Figure 61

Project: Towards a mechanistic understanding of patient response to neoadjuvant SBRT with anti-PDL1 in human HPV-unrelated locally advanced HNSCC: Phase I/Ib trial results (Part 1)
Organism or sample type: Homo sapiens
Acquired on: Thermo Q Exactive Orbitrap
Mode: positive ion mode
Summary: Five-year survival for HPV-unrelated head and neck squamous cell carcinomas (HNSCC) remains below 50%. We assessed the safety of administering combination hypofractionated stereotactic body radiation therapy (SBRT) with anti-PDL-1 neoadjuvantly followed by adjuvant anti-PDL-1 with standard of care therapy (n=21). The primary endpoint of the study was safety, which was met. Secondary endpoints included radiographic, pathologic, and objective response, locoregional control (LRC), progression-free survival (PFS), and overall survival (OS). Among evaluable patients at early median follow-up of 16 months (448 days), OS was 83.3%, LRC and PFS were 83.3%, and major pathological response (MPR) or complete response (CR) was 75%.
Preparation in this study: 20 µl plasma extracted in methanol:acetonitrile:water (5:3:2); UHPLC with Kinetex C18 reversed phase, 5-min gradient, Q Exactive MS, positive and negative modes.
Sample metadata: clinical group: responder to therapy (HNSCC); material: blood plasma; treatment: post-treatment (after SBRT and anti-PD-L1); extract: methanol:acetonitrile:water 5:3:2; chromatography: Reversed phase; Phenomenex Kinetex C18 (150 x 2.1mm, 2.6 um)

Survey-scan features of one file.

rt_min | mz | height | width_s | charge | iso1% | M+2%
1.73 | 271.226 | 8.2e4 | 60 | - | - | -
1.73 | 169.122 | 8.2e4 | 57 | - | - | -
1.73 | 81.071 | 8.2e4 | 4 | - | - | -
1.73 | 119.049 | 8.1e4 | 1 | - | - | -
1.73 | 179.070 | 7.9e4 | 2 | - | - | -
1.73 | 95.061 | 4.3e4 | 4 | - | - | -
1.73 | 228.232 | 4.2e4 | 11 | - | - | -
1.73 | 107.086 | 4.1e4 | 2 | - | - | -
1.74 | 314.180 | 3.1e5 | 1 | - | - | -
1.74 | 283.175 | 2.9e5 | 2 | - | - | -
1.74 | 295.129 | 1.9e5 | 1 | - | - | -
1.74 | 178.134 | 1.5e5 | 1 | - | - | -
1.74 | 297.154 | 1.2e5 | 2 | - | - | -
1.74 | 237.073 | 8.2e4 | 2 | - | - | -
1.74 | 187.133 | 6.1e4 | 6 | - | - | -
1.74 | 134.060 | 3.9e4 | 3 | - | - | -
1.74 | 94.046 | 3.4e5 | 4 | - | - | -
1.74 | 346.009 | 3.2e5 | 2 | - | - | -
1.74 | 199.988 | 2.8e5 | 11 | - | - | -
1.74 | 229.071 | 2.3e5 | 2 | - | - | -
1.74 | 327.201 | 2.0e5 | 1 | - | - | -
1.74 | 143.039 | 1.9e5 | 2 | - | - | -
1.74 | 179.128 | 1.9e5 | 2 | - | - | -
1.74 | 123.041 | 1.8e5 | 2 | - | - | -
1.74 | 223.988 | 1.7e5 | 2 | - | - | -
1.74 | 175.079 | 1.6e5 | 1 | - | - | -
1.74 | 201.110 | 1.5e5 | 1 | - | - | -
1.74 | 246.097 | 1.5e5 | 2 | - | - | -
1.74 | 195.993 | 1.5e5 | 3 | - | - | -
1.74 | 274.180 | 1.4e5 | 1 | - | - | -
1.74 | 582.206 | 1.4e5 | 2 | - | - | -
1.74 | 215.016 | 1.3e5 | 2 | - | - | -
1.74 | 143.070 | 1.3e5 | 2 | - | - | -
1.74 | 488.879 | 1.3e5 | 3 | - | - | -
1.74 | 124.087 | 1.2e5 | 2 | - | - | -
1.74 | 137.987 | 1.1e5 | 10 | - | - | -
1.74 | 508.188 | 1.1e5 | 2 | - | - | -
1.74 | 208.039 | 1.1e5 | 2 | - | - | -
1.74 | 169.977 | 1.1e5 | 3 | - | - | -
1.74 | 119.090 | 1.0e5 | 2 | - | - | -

Diagram of the approximate relative volume composition of tissue compartments at different segments of the kidney in rats. The interstitium of the kidney consists of peritubular and periarterial spaces. The relative contribution of each of these two spaces to interstitial volume varies, reflecting in part the arbitrary boundaries used in assessing them, but increases in size from the cortex to the papilla. In the cortex there is little interstitium because the peritubular capillaries occupy most of the space between the tubules. The cortical interstitial cells are scattered and relatively inconspicuous. In fact, a loss of the normally very close approximation of the cortical tubules is the first evidence of TIN. In the medulla there is a noticeable increase in interstitial space. The interstitial cells, which are in greater evidence, have characteristic structural features and an organized arrangement. The ground substance of the renal interstitium contains different types of fibrils and basementlike material embedded in a glycosaminoglycan-rich substance. (From Bohman [1]; with permission.)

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